Various Artists
Revolutionary Spirit: The Sound of Liverpool 1976-1988

(Cherry Red)


The record-breaking 12” singles, the cult films, the graphic design, the biographies, the autobiographies, the agony, the legendary quantities of ecstasy: Manchester has loomed so large in the post-punk imagination that the great frothing font of pop endeavour that was Liverpool is only just now getting something like its due.

If you like, Cherry Red Records’ ‘Revolutionary Spirit: The Sound of Liverpool 1976-1988′ will stand as a full-throated refutation of Mancunian chauvinism. More importantly, though, its five discs plant a flag in the historical record that can’t go unsaluted. With many of the notes that accompany each track authored by the musicians themselves, ‘Revolutionary Spirit’ feels equal parts tribute, collaboration, and act of civic reclamation.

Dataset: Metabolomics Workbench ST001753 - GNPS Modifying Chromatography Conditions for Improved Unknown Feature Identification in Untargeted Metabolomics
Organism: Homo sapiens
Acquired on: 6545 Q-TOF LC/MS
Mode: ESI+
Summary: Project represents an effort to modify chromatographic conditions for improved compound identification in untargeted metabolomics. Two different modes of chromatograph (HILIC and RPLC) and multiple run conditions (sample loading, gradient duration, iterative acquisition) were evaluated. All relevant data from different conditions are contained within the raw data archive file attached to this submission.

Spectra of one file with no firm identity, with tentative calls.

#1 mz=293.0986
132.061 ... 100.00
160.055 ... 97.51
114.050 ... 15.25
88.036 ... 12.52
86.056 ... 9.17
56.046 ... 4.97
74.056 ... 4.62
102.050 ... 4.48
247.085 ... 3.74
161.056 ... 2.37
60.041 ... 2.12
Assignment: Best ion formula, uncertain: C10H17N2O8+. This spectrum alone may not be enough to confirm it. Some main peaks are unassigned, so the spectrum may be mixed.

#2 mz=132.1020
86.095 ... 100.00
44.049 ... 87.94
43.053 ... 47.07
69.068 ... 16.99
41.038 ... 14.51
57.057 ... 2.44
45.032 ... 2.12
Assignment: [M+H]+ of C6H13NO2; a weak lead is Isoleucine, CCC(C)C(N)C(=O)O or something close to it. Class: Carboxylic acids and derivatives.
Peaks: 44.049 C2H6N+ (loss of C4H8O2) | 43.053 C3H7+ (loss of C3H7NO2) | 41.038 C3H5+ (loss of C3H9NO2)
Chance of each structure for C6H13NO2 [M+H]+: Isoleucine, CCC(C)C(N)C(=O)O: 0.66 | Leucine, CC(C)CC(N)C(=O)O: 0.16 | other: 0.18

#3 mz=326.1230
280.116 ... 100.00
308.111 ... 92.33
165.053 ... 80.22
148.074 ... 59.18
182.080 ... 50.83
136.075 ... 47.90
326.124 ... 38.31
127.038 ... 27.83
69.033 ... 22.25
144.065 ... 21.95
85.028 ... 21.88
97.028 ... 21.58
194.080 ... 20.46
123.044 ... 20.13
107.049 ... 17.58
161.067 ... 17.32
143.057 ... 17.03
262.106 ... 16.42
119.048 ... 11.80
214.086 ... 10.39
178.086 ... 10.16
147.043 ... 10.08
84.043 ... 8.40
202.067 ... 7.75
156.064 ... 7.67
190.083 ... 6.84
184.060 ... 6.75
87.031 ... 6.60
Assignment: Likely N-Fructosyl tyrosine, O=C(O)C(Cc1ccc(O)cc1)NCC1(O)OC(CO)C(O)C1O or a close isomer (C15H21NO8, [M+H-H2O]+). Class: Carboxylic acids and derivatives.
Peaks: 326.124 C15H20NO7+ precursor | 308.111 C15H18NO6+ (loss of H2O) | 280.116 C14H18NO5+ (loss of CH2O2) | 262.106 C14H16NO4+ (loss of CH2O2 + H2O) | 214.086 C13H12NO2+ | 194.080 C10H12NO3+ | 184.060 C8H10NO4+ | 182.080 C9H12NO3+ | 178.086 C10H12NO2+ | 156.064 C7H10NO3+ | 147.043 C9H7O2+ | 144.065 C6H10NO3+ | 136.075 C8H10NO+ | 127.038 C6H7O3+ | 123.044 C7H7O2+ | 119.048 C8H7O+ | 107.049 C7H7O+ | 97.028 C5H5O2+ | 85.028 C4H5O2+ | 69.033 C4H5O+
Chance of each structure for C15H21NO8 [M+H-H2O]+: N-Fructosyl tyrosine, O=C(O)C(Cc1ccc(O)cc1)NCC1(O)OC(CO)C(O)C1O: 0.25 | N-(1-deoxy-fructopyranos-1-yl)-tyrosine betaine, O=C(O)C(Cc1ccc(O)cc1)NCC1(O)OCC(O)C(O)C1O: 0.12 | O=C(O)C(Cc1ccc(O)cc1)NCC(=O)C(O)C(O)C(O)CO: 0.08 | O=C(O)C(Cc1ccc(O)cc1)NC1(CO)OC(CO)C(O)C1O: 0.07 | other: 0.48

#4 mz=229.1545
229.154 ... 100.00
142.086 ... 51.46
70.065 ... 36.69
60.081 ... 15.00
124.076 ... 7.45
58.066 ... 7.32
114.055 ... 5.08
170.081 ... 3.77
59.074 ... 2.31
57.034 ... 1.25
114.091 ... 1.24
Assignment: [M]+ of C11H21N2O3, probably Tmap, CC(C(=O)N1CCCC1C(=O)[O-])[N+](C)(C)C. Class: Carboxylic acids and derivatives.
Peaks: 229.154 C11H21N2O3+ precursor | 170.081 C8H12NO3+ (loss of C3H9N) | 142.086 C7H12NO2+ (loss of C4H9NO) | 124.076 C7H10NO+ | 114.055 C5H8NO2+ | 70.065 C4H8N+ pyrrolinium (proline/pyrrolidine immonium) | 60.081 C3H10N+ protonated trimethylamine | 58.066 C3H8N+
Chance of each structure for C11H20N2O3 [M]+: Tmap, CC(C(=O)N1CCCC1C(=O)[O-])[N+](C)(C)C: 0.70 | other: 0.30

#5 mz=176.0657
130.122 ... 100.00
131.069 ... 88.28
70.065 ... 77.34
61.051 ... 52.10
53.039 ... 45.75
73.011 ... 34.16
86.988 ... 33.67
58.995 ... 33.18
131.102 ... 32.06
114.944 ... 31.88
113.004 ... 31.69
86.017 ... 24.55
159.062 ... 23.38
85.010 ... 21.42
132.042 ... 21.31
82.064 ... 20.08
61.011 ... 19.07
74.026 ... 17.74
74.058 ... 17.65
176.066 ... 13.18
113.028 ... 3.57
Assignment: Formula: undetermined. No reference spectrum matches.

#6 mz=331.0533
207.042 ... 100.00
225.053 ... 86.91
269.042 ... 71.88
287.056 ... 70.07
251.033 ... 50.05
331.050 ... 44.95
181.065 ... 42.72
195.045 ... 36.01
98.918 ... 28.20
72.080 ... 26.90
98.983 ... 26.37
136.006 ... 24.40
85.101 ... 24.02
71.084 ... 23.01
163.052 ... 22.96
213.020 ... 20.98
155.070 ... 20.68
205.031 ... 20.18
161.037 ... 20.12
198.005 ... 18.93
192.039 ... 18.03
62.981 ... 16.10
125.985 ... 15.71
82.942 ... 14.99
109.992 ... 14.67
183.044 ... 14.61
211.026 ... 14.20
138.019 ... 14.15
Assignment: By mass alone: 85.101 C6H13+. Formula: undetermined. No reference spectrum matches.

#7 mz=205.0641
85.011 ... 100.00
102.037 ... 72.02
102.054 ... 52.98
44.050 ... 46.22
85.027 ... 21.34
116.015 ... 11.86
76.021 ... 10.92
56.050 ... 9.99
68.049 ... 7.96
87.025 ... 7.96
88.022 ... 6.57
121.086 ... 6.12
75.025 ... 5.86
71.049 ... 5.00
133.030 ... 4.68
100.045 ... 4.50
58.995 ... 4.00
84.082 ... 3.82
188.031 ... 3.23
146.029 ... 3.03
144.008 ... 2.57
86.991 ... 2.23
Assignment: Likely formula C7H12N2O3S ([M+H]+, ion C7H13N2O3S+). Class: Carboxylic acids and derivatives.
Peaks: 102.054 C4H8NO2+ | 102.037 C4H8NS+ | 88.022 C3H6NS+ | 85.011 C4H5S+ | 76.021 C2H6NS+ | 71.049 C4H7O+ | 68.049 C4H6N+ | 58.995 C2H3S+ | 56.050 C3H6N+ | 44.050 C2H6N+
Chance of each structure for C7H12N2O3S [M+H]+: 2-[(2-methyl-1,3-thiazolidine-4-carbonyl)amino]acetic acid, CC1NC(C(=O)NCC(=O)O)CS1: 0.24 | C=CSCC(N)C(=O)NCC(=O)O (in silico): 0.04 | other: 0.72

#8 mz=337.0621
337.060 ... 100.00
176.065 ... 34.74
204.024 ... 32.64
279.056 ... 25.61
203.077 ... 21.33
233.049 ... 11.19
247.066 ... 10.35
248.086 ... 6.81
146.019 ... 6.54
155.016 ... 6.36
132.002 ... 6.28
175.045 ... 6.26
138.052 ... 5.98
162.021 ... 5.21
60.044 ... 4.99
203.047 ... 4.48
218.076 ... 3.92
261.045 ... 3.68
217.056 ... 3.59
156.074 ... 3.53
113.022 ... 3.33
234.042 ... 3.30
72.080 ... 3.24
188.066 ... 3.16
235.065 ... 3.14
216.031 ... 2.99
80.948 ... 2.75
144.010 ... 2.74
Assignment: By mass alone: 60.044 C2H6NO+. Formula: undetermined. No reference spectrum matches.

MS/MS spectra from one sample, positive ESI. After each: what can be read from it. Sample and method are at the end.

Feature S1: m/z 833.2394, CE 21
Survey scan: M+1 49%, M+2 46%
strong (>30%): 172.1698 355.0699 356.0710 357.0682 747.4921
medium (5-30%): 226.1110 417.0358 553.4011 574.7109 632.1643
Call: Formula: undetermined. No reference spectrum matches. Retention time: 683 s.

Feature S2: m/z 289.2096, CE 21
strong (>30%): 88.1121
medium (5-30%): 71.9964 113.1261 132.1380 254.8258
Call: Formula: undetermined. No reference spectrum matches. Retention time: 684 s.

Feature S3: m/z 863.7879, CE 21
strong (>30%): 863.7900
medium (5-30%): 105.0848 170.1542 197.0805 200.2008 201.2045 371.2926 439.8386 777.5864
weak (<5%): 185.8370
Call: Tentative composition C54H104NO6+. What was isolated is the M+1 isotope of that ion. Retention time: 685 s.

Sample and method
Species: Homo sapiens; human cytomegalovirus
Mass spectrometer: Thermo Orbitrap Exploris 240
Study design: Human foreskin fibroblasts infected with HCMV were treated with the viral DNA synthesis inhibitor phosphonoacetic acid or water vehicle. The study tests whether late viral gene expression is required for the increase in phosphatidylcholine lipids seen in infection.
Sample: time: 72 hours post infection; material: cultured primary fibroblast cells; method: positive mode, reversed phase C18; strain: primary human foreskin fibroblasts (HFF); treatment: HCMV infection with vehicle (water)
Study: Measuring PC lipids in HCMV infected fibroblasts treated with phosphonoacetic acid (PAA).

Mercifully, Cherry Red gives non-Scousers the shortest of handrails along the dozen-year journey, with familiar names like Echo and the Bunnymen and Frankie Goes to Hollywood represented by more parochial singles instead of the jukebox hits. (The best-known song here may be The Icicle Works’ ‘Birds Fly (Whisper to a Scream)’, thanks to its appearance in the second season of Netflix’s Stranger Things.) Scene genealogies are untangled and rethreaded through the liner notes, characters emerge (which pies wasn’t Ian Broudie knuckle-deep in?), and the obscurer groups are not filler but the main event. Ellery Bop’s ‘Hit the Moon’; Pink Industry’s ‘Don’t Let Go’; The Pale Fountains’ ‘Jean’s Not Happening’ – these and so many others have been afforded safe haven by Cherry Red from the back alleys of Youtube.

Chinese Religion’s ‘My Motive’, it happens, “was released as a single funded by the band’s friend Peter Roberts, using his Shotton Steelworks redundancy money.” Liverpool was an especially tough pocket of the industrialised world to occupy in 1970s and ’80s, but the “spectre of punk was to be the city’s cultural revitalisation,” Bernie Connor writes in the box set’s prefacing essay. So it was, and finally here it is – a portfolio of creative resistance in the face of a deadening regime. Listen close, and let the spirit fill you.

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